BISHOPS UNITED REPUDIATES CHRISTIAN NATIONALISM, SYSTEMIC RACISM White supremacy and gun violence coming to define our era, say Episcopal Church bishops AUGUST 6, 2019—Since last weekend, three young white men—all American citizens, all in legal possession of assault rifles—have murdered more than 30 people in cold blood. Most of the precious children of God who are dead and injured are people of color. When gun violence makes headlines, politicians supported by the National Rifle Association are quick to call white shooters “mentally ill,” while characterizing black and brown shooters as “criminals” and insisting that guns are not the problem. They choose to remain loyal to the gun lobby and its campaign contributions while denying the incontrovertible evidence that more guns mean more deaths. Common sense measures like universal background checks, assault weapons bans, handgun purchaser licensing, and restrictions on gun ownership by domestic abusers point the way toward sane gun policy that is well within any sensible interpretation of the Second Amendment. They are necessary and long overdue, but they are not sufficient. This latest sickening cluster of mass shootings has thrust into the headlines the deadly mix of white supremacy and gun violence that is coming to define our era of American history. Anti-immigrant sentiment is on the rise and our government holds asylum-seekers on our southern border in inhumane conditions. The president of the United States uses racist tropes and inflammatory language to incite crowds against people of color, refugees and immigrants; and hate crime reports have increased for three consecutive years. The hatred and fury that drives mass shootings can also be turned inward, where it fuels the invisible and growing death toll of gun suicides. As Christians, we must work actively to dismantle the systemic racism that is part of our country’s founding narrative and that continues to fuel mass shootings and urban gun violence today. We must insist that both our fellow Christians and our elected leaders repudiate white supremacy and white nationalism and embrace humane immigration policies that follow God’s command and the Biblical imperative to welcome the stranger in our midst. And we must refuse to participate in scapegoating people with mental illness, a ploy too often used to distract from the urgent yet simple need to enact common sense gun safety measures. Seven years ago yesterday, six people were murdered by a white supremacist at the Sikh Temple in Oak Creek, Wisconsin. That massacre, one of two events that galvanized the creation of Bishops United Against Gun Violence, (the other was the shooting at Sandy Hook in Connecticut) brought us together across our differences to demonstrate that we believe in a God of life in the face of death. Today we are weary of witnessing the slaughter gripping our country. But we are no less determined to continue speaking, even when it seems our words make no difference; to continue praying in order to gather our strength to act; and to follow Jesus in speaking truth, especially when it seems that truth is out of season. Bishops United Against Gun Violence is a network of nearly 100 Episcopal Church bishops working to curtail the epidemic of gun violence in the United States. Learn more at bishopsagainstgunviolence.org and follow Episcopalians United Against Gun Violence on Facebook.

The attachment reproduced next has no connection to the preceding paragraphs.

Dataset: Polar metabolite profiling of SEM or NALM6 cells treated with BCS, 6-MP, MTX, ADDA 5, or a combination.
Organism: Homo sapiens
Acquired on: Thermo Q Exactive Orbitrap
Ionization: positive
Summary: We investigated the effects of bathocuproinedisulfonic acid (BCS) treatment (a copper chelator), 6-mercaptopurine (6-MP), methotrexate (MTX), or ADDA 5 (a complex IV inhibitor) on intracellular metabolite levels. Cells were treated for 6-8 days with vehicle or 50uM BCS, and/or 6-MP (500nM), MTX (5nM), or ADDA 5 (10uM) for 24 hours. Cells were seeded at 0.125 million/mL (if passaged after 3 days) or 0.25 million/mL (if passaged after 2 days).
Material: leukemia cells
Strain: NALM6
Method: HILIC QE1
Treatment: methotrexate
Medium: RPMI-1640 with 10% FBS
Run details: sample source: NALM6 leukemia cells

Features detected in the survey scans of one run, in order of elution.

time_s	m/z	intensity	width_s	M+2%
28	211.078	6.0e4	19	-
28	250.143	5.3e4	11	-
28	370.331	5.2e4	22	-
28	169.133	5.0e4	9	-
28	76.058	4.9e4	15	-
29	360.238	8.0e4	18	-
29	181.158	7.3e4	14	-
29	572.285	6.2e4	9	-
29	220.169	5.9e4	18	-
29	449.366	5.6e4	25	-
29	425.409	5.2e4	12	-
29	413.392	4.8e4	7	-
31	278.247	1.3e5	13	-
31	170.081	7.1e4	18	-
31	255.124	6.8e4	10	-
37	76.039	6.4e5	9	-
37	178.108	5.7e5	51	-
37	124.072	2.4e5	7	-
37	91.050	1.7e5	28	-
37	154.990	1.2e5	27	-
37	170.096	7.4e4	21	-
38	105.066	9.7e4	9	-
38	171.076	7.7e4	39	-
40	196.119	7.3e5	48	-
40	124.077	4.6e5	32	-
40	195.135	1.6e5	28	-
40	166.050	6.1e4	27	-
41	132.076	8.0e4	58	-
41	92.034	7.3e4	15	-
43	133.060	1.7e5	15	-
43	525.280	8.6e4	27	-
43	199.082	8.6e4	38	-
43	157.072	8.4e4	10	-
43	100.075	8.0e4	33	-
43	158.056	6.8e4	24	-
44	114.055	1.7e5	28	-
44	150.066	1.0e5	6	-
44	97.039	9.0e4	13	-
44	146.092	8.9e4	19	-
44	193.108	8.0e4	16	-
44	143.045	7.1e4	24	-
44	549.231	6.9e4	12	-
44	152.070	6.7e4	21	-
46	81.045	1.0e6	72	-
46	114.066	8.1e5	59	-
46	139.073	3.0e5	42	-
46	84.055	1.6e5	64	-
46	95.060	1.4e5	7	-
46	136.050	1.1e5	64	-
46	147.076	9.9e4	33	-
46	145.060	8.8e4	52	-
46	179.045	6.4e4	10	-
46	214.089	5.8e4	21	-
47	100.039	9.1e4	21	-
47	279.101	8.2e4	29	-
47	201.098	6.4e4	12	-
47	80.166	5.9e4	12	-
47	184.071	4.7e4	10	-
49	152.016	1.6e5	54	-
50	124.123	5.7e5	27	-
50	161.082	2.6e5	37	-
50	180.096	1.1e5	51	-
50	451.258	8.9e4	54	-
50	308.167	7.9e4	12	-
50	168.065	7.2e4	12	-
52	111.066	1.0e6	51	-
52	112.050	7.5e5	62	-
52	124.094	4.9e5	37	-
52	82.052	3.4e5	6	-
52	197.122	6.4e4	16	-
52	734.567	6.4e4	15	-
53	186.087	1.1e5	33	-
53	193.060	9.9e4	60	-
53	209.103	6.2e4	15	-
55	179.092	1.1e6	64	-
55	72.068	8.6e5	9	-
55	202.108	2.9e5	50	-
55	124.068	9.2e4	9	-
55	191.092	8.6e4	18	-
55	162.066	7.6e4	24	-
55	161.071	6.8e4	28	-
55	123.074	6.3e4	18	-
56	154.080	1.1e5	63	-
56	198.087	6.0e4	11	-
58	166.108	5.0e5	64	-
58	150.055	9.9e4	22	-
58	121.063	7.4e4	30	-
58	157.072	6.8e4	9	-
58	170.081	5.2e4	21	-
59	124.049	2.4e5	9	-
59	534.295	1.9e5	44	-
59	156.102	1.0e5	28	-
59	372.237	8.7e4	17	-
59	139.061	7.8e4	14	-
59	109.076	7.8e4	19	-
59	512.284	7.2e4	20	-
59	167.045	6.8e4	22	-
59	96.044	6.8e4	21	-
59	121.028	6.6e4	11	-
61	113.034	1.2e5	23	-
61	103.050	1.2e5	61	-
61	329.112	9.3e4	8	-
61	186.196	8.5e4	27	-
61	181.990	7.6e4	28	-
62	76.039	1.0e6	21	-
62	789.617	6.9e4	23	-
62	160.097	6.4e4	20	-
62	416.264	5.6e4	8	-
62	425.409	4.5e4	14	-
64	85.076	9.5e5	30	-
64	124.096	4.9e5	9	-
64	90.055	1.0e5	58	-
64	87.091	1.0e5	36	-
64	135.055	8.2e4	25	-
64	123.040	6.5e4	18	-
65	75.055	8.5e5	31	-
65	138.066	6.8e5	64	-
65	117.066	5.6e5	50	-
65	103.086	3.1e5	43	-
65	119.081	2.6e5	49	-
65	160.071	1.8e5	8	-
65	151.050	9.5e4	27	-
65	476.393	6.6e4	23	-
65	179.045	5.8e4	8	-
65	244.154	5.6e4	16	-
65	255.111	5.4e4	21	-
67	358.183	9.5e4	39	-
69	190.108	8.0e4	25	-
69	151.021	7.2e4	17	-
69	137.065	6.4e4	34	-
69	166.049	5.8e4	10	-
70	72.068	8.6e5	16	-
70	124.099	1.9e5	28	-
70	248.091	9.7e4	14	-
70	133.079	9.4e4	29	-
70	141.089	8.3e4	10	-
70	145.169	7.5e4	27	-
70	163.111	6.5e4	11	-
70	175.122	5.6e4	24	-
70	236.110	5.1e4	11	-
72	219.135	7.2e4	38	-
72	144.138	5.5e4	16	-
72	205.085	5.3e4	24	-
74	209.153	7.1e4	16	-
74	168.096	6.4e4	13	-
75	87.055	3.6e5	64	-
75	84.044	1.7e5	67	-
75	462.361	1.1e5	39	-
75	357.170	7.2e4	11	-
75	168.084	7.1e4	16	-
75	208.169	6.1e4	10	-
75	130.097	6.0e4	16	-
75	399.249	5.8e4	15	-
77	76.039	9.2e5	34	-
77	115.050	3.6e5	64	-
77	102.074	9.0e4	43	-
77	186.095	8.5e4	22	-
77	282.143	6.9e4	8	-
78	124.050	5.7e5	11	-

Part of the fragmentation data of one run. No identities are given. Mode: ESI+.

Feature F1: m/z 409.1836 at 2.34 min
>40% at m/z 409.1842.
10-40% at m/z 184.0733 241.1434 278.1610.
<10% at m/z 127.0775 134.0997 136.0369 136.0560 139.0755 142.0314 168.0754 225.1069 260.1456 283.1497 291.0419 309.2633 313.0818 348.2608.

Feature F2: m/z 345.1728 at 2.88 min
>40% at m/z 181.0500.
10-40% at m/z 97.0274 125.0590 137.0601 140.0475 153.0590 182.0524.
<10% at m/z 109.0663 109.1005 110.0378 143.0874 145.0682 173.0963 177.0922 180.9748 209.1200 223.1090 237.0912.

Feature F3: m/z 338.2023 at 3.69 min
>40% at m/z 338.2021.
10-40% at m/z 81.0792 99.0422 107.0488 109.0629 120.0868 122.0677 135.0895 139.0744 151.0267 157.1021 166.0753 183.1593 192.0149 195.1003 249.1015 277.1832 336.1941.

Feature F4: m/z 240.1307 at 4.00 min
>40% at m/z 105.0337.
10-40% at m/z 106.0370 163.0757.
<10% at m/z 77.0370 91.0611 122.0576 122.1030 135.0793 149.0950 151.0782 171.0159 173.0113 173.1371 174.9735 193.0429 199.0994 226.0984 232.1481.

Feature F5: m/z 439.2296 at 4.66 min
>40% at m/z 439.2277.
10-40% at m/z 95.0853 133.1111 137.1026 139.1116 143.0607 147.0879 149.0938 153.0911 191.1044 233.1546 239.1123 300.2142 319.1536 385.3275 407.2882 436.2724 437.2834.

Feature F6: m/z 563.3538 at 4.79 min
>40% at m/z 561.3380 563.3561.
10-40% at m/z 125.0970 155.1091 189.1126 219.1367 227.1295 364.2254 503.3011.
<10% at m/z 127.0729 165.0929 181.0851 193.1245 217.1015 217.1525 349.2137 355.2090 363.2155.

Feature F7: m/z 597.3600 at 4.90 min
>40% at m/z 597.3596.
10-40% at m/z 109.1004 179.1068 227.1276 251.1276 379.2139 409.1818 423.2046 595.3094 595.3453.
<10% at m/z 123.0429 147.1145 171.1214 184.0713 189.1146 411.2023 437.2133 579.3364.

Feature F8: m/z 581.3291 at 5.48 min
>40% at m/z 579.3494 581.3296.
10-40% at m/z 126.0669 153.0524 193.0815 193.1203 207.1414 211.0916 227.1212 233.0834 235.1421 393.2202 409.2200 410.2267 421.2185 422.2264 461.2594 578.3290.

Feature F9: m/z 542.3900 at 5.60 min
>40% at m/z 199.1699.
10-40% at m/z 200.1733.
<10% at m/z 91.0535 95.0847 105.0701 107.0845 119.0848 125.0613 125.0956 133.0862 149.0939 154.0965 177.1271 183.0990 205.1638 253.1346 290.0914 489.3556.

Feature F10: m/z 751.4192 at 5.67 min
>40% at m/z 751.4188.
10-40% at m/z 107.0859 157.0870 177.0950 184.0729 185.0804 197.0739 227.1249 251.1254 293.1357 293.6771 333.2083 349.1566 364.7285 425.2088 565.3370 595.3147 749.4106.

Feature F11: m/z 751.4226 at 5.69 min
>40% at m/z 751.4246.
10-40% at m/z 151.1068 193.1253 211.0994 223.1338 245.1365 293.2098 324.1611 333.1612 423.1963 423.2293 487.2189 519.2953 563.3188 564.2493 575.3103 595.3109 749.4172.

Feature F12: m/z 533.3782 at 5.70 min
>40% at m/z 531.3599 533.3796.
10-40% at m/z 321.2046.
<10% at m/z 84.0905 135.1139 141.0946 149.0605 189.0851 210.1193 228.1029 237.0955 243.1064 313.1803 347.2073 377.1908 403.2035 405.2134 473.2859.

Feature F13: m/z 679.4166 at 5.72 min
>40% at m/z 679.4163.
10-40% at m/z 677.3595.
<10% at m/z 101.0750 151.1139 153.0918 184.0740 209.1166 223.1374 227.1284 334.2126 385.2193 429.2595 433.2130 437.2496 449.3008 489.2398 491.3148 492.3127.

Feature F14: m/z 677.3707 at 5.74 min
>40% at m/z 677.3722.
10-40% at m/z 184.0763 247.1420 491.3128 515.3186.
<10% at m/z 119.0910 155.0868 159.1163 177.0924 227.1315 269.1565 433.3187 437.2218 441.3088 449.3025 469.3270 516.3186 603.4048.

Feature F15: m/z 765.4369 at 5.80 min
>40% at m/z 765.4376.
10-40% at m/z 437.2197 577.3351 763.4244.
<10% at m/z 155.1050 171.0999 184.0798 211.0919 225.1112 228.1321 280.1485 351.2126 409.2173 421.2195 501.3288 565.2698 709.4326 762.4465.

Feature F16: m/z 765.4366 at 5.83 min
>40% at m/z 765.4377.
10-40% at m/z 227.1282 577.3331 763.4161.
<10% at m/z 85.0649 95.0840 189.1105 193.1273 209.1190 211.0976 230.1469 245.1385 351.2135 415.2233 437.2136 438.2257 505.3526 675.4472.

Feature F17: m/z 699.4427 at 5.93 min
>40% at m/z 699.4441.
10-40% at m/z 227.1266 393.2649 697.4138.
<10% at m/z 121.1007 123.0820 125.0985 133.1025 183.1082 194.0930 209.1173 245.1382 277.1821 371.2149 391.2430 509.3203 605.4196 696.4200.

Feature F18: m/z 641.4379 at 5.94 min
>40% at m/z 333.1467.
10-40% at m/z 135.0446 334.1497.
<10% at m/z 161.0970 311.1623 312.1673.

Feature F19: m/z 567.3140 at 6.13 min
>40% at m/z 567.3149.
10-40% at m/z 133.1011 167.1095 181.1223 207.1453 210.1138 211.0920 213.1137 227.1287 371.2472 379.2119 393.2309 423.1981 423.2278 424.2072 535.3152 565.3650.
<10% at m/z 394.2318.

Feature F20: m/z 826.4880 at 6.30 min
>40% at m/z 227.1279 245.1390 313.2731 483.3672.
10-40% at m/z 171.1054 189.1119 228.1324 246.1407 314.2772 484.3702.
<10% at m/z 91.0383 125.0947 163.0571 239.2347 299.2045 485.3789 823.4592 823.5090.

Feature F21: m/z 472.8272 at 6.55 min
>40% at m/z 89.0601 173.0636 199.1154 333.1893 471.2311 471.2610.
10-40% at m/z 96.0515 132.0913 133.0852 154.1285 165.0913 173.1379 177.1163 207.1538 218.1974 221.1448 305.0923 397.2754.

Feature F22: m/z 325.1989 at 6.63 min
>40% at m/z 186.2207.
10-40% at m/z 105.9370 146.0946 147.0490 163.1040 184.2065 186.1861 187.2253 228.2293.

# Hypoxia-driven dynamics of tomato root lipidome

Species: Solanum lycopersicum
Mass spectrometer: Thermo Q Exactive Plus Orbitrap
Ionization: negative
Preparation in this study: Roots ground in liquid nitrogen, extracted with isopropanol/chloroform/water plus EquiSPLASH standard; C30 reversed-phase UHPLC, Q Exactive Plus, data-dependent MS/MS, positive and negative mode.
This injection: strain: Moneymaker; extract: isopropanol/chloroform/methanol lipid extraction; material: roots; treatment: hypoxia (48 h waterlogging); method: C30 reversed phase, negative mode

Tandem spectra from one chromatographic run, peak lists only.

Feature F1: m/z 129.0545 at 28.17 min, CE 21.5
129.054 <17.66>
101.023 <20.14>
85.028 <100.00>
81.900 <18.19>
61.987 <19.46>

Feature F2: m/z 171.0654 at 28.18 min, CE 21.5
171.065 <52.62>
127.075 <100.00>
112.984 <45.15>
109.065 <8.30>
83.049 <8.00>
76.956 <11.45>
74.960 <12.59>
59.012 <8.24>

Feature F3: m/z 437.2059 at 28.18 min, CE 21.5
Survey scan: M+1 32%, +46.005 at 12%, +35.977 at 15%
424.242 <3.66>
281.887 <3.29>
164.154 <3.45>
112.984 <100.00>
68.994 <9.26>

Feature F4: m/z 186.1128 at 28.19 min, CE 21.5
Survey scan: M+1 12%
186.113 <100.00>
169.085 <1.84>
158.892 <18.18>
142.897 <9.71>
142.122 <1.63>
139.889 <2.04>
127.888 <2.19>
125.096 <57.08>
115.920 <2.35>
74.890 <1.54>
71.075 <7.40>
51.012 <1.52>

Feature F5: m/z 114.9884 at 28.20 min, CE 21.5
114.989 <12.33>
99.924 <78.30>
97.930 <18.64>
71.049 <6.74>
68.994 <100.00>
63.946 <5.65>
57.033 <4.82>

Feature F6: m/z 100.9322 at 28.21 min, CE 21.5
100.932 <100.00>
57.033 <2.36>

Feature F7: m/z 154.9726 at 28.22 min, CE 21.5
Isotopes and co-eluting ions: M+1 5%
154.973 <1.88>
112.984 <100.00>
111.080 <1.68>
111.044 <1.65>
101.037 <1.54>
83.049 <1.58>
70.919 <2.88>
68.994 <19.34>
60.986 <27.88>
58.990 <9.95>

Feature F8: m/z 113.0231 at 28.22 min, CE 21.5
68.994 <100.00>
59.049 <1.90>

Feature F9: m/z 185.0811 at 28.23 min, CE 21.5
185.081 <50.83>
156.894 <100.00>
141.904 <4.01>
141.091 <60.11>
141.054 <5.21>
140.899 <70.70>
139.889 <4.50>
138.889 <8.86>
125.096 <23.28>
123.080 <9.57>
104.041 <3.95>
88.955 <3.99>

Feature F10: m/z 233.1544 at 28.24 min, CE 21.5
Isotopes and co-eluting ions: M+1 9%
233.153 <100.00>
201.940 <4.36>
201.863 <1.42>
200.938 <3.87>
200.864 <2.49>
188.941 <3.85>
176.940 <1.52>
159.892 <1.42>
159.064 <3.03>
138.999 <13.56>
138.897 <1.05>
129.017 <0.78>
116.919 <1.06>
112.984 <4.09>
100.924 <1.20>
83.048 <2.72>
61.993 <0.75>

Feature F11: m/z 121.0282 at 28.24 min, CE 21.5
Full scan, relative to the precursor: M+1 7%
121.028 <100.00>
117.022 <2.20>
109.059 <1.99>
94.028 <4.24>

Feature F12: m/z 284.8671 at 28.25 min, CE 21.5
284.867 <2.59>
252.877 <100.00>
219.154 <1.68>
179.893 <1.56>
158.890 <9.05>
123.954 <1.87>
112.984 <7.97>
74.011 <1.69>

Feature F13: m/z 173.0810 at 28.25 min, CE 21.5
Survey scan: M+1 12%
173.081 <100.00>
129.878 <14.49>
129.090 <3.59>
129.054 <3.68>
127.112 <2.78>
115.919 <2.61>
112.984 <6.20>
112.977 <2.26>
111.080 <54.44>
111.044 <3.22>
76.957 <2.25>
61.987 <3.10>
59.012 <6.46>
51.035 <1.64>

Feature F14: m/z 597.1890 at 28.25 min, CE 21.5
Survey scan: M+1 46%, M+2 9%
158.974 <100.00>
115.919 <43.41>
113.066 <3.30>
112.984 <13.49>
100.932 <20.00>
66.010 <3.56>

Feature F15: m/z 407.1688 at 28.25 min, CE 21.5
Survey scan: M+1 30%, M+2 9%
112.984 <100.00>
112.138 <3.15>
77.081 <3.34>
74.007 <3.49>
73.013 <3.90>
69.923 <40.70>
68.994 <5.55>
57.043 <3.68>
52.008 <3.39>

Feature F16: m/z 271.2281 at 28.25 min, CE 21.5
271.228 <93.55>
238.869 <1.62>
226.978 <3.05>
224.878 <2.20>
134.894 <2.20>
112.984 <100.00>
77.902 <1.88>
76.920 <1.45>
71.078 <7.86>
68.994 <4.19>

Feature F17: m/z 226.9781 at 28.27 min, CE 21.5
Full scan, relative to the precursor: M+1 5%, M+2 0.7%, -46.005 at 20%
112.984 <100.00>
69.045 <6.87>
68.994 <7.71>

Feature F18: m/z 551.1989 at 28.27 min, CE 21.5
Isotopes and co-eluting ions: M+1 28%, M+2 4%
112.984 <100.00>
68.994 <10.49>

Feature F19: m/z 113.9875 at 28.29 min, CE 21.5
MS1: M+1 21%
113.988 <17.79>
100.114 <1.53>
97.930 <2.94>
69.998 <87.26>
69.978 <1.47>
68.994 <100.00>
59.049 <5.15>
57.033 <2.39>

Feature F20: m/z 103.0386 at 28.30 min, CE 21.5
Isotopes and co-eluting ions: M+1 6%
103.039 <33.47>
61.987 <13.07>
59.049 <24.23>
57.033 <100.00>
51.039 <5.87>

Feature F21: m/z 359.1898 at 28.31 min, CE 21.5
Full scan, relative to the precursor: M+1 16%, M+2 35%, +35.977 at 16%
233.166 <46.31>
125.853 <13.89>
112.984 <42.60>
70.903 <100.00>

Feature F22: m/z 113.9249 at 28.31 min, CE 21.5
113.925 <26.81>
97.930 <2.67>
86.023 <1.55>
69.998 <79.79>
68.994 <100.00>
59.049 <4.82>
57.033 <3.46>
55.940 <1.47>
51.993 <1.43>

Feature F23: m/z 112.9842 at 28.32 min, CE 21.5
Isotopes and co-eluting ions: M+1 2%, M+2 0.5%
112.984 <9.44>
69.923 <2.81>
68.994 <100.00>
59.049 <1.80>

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August 1, 2019

Belonging with Purpose: Forgiveness from our relational God

Did you ever wonder where the process and practice of forgiveness originated?

Did you ever wonder where the process and practice of forgiveness originated? It is first mentioned in Genesis 9, after the flood God sent to blot us out (all except Noah’s family and some animals). Our very human behaviors (missing his marks) had made him so angry that he was sorry he ever created us. Then he remembered he loved us and had made us in his own image. He placed the rainbow in the sky as his covenant of forgiveness with humankind for all future generations. He’s been teaching us about forgiveness ever since. Forgiveness is an invitation from our relational God who loves us so much that he seeks us out wherever we go, whatever we do. He invites us to seek his forgiveness and then to extend that same forgiveness to others. Invitation requires a response. We can say “no.” We have free will. If we say “yes” God promises to meet us and to help us in the process of forgiving others. We daily disappoint God just as others on earth disappoint us. But we have been given this reciprocal process to participate in with God. Forgiveness is a big part of God’s longing to be in right relationship with us and for us to be in right relationship with others. I confess that I’m baffled as to why more people don’t say “yes” to forgiveness. Forgiveness does not mean condoning bad behavior nor does it erase accountability. Not to forgive is detrimental to our health, our behavior and our well-being. It is a heavy burden to carry anger which builds if we do not or will not forgive the other. Forgiveness releases that anger. For those burdens for which we need someone else’s help to lift off of our shoulders, the Episcopal Church offers the Sacrament of Confession (The Reconciliation of a Penitent, Book of Common Prayer, 447ff) The service ends with the priest saying the words, “The Lord has put away all your sins.” Forgiveness is a practice that starts with a few minutes in prayer. It takes a lifetime to live into that forgiveness, to learn to receive the forgiveness that our generous God gives us and to share that with others. Amazingly, God gives us the strength to receive God’s forgiveness and the patience and perseverance to offer that forgiveness to others. It’s amazingly available. You simply ask God to be with you. And practice. That’s it. Remember, the next time you see a rainbow: Forgiveness is an invitation to you from God. Imagine that! By Anne Beatty